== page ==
The third of these overarching socioeconomic phenomena is actually an amalgamation of two identical and disruptive developments that need no introduction. Cloud computing and crowd sourcing. Today the internet connects customers, corporations and individuals. The imaginable tomorrow sees the internet becoming the corporation. Cloud computing and crowd sourcing represent two irrepressible forces accelerating the possibility of this tomorrow. Both bring in agility, cost effectiveness, location independence, scalability and solution optimization to business models while requiring no ownership of the assets that produce the services or solutions. While one harnesses “unowned” computing assets to provide business enablers, the other derives from the creativity of “unowned” human capital to solve business problems requiring intelligence.
Looking forward, cloud computing will spawn progressively higher demand for skills in research, network architecture, and software engineering for API (Application Programming Interface) development and data security in traditional IT powerhouses such as the US, India, Russia, Israel, China, Western Europe and Canada, while countries such as Finland, Sweden and Switzerland can additionally look forward to a deluge of server farm installations owing to their favorable climatic conditions, thereby creating demand for data center management professionals. On the other hand, crowd sourcing opens up, in particular, creative requirements to all who can and should get a shot. This translates to more opportunities for ad professionals, marketing whiz kids, copy writers, content developers, commercial artists, gaming and animation experts, translators and communication specialists. Combined with cloud computing solutions, it delivers creative power to the doorstep of the individual. A freelance web designer, for example, can employ an Adobe SaaS solution to execute a digital branding proof-of-concept and ably compete with large firms. A small boutique marketing firm will be able to bid for lead generation projects with an Oracle CRM On-Demand deployment at much lower operating costs as opposed to outright purchase of a CRM suite license. Innovation begins where asset ownership ends.
Exponential proliferation of digital storage technology, data transmission and processing speeds completes the quartet of predominant trends of the decade. With computing speeds doubling every two years, hard disk storage costs halving every two years and optical network capacities doubling every nine months, it requires a quantum jump in prevalent technology every now and then to sustain these breakneck progressions. Wavelength division multiplexing, for instance, improved the capacity of a single optical fiber by a factor of 100. However, these quantum jumps and the exponential improvements come at a cost to the producers of such innovation – R&D, manufacturing and testing effort that has only increased steadily and will continue to increase with each new generation of technology. Correspondingly, this will necessitate more and more brainpower for semiconductor research, VLSI design, network engineering, standards and protocols formulation, memory management technology, screen technology and allied domains.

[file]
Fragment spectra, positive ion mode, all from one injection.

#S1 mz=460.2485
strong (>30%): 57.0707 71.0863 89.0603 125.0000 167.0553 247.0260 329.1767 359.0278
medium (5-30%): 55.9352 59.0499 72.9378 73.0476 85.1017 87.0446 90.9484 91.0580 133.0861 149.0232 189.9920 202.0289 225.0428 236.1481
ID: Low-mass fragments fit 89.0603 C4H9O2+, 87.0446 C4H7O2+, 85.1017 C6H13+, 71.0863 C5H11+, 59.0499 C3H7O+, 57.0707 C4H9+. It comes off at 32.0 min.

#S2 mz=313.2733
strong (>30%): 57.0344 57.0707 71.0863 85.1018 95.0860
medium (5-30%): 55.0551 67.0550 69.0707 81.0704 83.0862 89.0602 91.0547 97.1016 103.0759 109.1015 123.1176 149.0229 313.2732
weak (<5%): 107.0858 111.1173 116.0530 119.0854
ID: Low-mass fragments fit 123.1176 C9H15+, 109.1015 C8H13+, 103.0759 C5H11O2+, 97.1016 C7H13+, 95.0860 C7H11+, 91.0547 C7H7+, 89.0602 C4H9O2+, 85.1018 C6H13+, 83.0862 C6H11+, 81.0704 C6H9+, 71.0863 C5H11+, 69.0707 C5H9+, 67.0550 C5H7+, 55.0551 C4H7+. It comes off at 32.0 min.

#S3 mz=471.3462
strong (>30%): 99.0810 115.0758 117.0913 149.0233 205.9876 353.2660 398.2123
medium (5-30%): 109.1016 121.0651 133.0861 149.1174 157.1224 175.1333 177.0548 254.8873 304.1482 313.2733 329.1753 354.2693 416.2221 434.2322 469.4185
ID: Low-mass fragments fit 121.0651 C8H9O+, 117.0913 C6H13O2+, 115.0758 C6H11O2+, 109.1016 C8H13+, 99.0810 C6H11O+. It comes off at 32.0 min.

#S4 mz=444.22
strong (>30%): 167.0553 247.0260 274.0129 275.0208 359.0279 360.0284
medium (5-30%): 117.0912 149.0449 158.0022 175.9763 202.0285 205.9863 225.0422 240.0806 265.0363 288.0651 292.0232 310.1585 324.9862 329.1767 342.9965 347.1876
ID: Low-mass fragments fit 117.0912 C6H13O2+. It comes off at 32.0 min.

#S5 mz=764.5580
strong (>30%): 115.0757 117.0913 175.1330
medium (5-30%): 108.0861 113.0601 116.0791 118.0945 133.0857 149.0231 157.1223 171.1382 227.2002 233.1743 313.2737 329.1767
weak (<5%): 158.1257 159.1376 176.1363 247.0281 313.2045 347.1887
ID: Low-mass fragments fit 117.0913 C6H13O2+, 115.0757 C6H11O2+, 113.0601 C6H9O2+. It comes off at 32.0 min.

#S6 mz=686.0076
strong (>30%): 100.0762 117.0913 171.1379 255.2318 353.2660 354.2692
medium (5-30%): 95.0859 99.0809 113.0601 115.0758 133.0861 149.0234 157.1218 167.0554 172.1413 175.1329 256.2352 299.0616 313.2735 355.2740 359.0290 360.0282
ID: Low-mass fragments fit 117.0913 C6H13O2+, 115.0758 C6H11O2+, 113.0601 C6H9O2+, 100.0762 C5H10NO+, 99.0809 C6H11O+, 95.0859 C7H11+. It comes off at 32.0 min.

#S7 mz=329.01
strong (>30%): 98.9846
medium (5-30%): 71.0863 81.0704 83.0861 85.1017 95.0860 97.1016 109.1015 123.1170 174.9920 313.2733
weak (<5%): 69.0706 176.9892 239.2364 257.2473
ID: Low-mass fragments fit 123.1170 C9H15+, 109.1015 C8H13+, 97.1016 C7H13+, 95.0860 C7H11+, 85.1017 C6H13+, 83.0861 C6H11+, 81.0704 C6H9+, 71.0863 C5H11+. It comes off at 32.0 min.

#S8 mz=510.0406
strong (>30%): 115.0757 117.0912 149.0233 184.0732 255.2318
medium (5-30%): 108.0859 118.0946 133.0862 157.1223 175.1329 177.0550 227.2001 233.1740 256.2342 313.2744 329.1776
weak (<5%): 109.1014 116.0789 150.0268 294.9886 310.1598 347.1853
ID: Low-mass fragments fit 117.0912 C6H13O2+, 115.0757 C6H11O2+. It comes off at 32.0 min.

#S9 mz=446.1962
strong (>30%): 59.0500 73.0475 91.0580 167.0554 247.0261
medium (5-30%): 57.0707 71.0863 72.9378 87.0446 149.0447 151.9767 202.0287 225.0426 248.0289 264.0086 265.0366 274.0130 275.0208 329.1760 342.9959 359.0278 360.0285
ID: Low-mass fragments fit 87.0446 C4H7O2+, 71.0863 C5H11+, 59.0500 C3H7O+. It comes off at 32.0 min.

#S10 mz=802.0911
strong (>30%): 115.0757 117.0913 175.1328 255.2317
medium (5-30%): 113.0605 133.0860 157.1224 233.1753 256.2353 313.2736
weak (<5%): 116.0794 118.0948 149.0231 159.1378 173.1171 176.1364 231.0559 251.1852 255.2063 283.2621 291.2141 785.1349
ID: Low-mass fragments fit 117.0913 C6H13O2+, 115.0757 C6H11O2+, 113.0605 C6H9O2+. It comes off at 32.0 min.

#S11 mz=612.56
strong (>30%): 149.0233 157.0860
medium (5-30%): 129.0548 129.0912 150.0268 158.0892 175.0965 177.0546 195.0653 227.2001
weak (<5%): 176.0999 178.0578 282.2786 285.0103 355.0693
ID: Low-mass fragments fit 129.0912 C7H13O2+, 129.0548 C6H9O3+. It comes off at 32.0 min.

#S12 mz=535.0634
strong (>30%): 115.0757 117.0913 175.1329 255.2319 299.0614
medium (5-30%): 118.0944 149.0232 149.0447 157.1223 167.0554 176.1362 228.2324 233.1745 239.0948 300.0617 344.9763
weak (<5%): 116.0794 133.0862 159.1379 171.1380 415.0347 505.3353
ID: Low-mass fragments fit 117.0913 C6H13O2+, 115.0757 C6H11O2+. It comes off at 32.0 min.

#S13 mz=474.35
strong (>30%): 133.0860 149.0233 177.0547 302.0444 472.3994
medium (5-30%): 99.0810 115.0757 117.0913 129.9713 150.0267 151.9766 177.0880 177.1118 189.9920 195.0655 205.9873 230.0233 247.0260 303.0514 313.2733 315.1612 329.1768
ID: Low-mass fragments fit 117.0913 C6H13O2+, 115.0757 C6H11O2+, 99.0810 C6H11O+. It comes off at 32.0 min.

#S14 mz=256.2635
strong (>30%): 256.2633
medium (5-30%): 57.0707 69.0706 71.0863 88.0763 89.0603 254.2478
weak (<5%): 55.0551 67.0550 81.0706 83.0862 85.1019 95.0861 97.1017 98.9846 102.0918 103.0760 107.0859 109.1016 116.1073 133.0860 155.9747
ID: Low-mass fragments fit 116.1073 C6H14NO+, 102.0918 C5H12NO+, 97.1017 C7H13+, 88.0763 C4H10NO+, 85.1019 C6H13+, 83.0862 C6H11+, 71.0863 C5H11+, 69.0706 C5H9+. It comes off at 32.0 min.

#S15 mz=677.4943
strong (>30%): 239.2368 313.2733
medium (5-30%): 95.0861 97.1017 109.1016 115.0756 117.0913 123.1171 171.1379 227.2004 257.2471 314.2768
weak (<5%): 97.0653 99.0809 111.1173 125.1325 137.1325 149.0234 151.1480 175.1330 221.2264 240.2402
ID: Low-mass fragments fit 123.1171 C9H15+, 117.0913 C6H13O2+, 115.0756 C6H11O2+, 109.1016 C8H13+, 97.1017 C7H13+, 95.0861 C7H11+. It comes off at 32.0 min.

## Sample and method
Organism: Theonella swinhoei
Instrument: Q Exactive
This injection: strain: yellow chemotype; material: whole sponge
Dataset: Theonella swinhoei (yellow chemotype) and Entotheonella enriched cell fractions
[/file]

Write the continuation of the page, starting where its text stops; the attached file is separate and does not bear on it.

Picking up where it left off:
The caveat to this apparent abundance of job opportunities is that hiring decisions are going to be more deliberated over than ever before. Corporations have not forgotten the hurt caused by going into the recent global meltdown with excessive redundancies or unduly narrow role definitions. The days of the single-play specialist may well be over, at least in the foreseeable future. One may need to wear multiple hats and wear all of them well – this may become the order of the day rather than a luxury. Compensation packages may well become more dynamic and less predictable. The jobs of tomorrow will belong to those who adapt best to these new times and newer expectations where currency is the new normal.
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Chillibreeze's disclaimer: This is a contributed article and was published on Chillibreeze in January, 2011. The views and opinions expressed in this article are those of the author(s) and do not reflect the views of Chillibreeze as a company. Chillibreeze has a strict anti-plagiarism policy. Please contact us to report any copyright issues related to this article. The relevance of the facts and figures cited (if any) could change after a period of time.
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—About our writer:
"Hemanth holds an MBA in Strategy and Marketing from IIM Calcutta and is a Certified Advance Finance professional, with over 10 years of experience in business strategy, strategic finance, communication and consulting. He works for a multinational firm and is based in Bangalore. His writing has straddled business, finance, marketing, economy and occasionally current affairs. He has experience in writing articles, business blogs, web content, marketing collateral, ad copy, case studies and newsletters."